Buying From Distressed Mobile Home Owners, Lenders, And Landlords

Topics: Mobile Homes

Mobile Home owners fall into dire financial circumstances as a result of all the usual reasons that affect conventional homeowners; but there are unusual circumstances that create opportunity: When a mobile home is situated on an individual rental lot, or in a land lease park, being in default on the loan is usually accompanied by being in default on the lease too. This creates challenges for everyone.

The lender doesn’t want to foreclose the loan because it doesn’t want to become the owner of a unit on a rented lot. In many States, a landlord’s lien for unpaid rents on a leased lot supercedes the lenders lien for the debt. Although landlords usually work with lenders who have foreclosed Mobile Homes on their property, they expect to be paid all the back rents when the unit is sold.

Lenders who repossess units on leased land become debtors of the landlord for unpaid rent, and in some circumstances, for lawn maintenance and repairs needed to keep the park space up to park requirements. Relocating the unit would be expensive and wouldn’t really solve the problem because it would have to be place on another site where expenses would continue to accrue. Needless to say, lenders are very motivated to solve the problem.

Landlords don’t like the situation either. A vacant unit makes a park look bad. Even though they may be paid all the back rent eventually, they still have to keep the space looking good without getting any rent in return. Individual lot owners may not have to spend money maintaining the lot, but they do worry about attracting kids and various homeless people to the units, and being liable for any mishaps.

 You can imagine that, as much as he likes the idea of renting space to Mobile Home owners, he doesn’t like the idea of trying to proceed with eviction because many State laws give Mobile Home owners special protection against what could be a very costly eviction. The landlord is usually a very unhappy camper at this point.

 With the stage thus set, enter the entrepreneur who has found out about the distressed owner from birddogs, responses to direct mailings, advertisement, etc. Once he has established that a defaulting Mobile Home owner doesn’t own the space, he has to make a deal with the owner to buy it. Having done this, he is now in position to approach the lender and offer to buy the defaulted loan. With loan and lot in hand, he can make a deal with the occupant to buy the home at a discounted price in return for forgiving all the debt.

 Here’s an actual example of how this worked for us. The owner responded to a “we buy homes, any condition, occupied or not” ad. The space was filled to the brim with junk cars, tires, and assorted garbage. The windows were broken and the door panel kicked in. The landlord was offered $25,000 cash for the LOT where is, as is, with the tenant in place. He was only too happy to take the money and run.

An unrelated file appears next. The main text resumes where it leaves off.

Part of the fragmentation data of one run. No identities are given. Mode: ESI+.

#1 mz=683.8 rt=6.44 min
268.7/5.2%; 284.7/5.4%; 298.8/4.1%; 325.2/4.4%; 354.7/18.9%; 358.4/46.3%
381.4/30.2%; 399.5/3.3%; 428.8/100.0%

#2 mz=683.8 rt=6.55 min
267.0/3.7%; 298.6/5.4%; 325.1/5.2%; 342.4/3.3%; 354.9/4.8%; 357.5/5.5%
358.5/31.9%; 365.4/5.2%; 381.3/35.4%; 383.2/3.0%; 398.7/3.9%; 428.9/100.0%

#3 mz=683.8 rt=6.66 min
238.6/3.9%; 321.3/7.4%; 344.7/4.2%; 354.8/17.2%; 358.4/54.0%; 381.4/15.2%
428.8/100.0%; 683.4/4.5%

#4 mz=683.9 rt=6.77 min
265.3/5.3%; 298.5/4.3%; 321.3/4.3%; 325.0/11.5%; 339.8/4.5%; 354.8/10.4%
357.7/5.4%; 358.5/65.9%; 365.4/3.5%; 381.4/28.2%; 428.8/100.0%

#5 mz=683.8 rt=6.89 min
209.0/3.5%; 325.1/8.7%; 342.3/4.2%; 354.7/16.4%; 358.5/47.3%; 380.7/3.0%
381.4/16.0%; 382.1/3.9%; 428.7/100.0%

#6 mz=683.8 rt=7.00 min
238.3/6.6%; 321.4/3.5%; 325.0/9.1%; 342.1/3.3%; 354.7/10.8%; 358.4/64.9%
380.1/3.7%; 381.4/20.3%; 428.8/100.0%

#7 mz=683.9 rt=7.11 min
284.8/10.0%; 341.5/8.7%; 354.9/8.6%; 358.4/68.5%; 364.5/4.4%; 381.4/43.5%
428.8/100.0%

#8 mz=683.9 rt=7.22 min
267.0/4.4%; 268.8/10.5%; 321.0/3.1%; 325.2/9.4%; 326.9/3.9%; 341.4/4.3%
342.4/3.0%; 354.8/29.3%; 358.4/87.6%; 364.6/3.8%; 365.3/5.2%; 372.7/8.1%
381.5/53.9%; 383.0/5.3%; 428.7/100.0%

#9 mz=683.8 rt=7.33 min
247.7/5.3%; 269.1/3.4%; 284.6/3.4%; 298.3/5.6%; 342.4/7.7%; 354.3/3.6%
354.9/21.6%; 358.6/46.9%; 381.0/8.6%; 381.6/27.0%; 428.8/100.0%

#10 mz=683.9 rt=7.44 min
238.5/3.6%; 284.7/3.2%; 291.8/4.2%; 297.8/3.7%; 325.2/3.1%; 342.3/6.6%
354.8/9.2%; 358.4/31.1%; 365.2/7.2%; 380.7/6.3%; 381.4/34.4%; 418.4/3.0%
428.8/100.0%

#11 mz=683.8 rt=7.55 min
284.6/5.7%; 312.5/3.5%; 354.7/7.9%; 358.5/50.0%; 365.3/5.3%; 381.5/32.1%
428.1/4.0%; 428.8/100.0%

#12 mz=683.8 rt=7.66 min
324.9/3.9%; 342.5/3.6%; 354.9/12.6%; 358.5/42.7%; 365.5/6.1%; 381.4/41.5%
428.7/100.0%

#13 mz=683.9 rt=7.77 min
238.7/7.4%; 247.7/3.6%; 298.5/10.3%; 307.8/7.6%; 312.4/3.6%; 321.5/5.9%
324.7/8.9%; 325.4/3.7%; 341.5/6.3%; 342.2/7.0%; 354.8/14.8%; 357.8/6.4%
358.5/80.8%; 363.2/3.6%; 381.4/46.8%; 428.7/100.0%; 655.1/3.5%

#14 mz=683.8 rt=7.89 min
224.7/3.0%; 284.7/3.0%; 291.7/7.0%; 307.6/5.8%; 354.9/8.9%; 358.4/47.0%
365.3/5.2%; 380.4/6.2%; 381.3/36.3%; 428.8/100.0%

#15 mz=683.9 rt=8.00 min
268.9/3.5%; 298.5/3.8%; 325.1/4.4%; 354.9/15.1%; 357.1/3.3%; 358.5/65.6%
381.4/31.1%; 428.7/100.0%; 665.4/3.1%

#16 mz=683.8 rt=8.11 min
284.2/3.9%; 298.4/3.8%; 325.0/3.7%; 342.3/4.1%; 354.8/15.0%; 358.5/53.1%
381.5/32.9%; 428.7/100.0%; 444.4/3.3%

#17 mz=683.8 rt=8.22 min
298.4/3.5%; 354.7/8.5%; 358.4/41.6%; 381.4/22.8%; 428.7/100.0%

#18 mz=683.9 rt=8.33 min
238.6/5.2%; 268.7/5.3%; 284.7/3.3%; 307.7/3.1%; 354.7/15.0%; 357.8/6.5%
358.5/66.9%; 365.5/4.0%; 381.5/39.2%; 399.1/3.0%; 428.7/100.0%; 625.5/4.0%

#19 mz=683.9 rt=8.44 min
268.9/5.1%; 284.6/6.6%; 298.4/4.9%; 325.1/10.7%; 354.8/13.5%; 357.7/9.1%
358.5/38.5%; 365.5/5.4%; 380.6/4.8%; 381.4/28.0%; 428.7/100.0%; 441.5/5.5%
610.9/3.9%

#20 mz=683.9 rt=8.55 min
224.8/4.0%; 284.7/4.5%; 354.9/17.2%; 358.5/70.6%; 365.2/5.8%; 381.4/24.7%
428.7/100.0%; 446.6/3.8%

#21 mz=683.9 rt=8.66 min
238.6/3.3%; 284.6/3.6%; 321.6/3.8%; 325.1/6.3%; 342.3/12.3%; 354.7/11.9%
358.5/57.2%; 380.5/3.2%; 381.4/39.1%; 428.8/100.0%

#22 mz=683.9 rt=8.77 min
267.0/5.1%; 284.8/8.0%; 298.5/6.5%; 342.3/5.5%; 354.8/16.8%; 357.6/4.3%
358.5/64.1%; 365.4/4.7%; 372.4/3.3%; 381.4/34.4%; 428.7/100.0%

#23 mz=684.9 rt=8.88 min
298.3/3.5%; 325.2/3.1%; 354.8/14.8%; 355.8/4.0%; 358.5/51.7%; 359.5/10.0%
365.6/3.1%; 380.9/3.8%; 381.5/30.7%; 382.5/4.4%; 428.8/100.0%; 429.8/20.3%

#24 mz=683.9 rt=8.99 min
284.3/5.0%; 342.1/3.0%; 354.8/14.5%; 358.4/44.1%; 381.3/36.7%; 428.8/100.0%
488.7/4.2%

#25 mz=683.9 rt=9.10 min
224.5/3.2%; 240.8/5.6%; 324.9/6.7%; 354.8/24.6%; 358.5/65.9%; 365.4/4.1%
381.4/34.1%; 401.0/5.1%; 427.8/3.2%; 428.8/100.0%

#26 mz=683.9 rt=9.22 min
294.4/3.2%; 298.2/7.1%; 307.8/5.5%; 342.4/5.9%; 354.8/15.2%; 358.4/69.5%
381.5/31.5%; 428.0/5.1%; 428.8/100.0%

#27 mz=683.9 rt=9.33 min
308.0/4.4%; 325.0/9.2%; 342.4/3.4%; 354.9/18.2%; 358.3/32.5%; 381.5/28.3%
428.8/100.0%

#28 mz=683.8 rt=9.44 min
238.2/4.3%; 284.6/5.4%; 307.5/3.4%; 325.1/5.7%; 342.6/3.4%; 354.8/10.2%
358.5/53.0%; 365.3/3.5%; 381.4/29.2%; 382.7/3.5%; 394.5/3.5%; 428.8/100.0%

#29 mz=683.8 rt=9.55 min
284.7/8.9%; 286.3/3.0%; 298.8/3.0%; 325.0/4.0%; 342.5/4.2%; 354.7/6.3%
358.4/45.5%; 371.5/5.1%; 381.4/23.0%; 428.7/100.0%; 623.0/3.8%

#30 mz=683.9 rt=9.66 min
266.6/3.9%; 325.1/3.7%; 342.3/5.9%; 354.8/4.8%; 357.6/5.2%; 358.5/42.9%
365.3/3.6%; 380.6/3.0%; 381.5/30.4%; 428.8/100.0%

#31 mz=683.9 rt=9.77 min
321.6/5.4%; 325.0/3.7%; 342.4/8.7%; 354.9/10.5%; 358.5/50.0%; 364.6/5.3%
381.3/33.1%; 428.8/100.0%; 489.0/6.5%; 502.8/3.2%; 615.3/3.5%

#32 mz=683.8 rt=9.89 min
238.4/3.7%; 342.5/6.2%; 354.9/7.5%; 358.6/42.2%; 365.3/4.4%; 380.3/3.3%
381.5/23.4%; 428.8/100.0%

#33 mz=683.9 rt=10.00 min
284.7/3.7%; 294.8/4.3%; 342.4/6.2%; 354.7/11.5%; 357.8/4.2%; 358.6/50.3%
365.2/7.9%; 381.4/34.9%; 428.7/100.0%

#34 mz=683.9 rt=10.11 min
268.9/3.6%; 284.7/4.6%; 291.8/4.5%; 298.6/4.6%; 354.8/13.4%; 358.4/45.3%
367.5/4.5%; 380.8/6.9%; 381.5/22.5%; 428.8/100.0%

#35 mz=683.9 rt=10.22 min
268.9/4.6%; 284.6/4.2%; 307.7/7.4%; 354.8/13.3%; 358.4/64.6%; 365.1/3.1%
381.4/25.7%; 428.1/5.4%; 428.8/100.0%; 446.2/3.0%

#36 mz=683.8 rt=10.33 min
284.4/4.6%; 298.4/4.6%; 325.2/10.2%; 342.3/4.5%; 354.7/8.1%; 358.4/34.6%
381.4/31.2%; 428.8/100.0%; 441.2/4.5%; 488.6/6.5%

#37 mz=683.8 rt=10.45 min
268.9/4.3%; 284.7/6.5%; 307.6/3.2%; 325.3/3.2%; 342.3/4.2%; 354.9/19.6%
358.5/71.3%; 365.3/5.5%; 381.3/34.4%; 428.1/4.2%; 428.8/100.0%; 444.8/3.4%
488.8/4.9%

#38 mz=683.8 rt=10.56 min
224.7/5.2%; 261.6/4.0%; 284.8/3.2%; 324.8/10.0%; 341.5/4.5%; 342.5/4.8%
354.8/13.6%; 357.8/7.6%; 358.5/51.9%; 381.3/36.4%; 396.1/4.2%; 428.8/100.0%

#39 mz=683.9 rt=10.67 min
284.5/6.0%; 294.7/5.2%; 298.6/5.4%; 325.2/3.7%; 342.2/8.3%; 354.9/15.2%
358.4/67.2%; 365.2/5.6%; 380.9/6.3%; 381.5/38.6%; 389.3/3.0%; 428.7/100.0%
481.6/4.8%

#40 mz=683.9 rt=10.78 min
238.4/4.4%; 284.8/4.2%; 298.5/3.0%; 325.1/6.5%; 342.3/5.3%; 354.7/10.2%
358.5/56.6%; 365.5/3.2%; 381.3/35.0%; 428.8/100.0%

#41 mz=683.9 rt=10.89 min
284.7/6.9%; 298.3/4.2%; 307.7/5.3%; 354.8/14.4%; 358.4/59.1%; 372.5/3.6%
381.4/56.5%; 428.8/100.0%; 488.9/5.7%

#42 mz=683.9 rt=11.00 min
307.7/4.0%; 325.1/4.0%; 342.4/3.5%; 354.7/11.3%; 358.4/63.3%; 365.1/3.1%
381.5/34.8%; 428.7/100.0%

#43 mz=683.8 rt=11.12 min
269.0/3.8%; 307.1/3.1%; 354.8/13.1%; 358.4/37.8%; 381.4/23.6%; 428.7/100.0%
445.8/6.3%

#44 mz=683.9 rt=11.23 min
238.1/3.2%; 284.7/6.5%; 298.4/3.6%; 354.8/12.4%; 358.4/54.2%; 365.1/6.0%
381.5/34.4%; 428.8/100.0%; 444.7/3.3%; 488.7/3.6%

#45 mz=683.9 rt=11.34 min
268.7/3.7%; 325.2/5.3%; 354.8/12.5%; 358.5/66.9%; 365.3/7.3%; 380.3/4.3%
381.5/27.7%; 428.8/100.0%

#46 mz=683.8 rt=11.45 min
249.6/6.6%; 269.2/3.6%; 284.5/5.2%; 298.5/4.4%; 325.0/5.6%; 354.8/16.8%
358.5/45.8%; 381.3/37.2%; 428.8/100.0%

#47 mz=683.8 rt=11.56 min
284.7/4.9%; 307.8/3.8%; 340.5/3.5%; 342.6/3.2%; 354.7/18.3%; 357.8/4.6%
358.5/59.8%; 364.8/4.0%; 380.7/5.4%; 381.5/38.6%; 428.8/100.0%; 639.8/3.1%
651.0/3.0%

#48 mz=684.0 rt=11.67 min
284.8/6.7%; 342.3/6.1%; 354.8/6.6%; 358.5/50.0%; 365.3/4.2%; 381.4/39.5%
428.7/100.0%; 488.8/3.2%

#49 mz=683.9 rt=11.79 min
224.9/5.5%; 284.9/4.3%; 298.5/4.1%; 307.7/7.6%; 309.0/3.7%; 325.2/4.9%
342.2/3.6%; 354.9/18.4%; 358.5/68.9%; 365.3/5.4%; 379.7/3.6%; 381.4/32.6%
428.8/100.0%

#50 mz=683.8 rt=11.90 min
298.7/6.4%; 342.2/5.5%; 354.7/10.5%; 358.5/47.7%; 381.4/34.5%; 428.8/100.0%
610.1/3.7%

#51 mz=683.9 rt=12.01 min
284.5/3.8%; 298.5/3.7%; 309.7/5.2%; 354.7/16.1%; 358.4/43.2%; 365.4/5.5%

Next came the lender: A digital photo of the unit was emailed to the institutional lender together with an offer to purchase the defaulted loan for $10,000. It had been originated 4 years before for $64,000 and still had $49,000+ remaining on the unpaid balance, plus interest and costs. The lender finally accepted $11,000. Thus far, our investment was $36,000.

 The last stop was to get the occupant to sign over the title to us in return for a month’s additional free rent and complete forgiveness of the back rent and unpaid loan. We could do this because we were both the landlord and the lender at this point.

 Once the tenant had departed, $22,000 more was spent refurbishing this unit, cleaning off the lot, and landscaping it. Three months later, the unit and land were sold as a lot/land package with HUD financing for $119,000 net to us after all costs of selling and closing. This boiled down to a profit of $61,000.

The key to this profit was in being able to “marry” the unit to the land, kill the title to have it qualify as a real estate improvement to the land, then being able to sell it with conventional HUD financing to a qualified buyer.

No Dodd-Frank rules to follow!  

There are many ways to make a profit with mobile homes and the land they sit on. 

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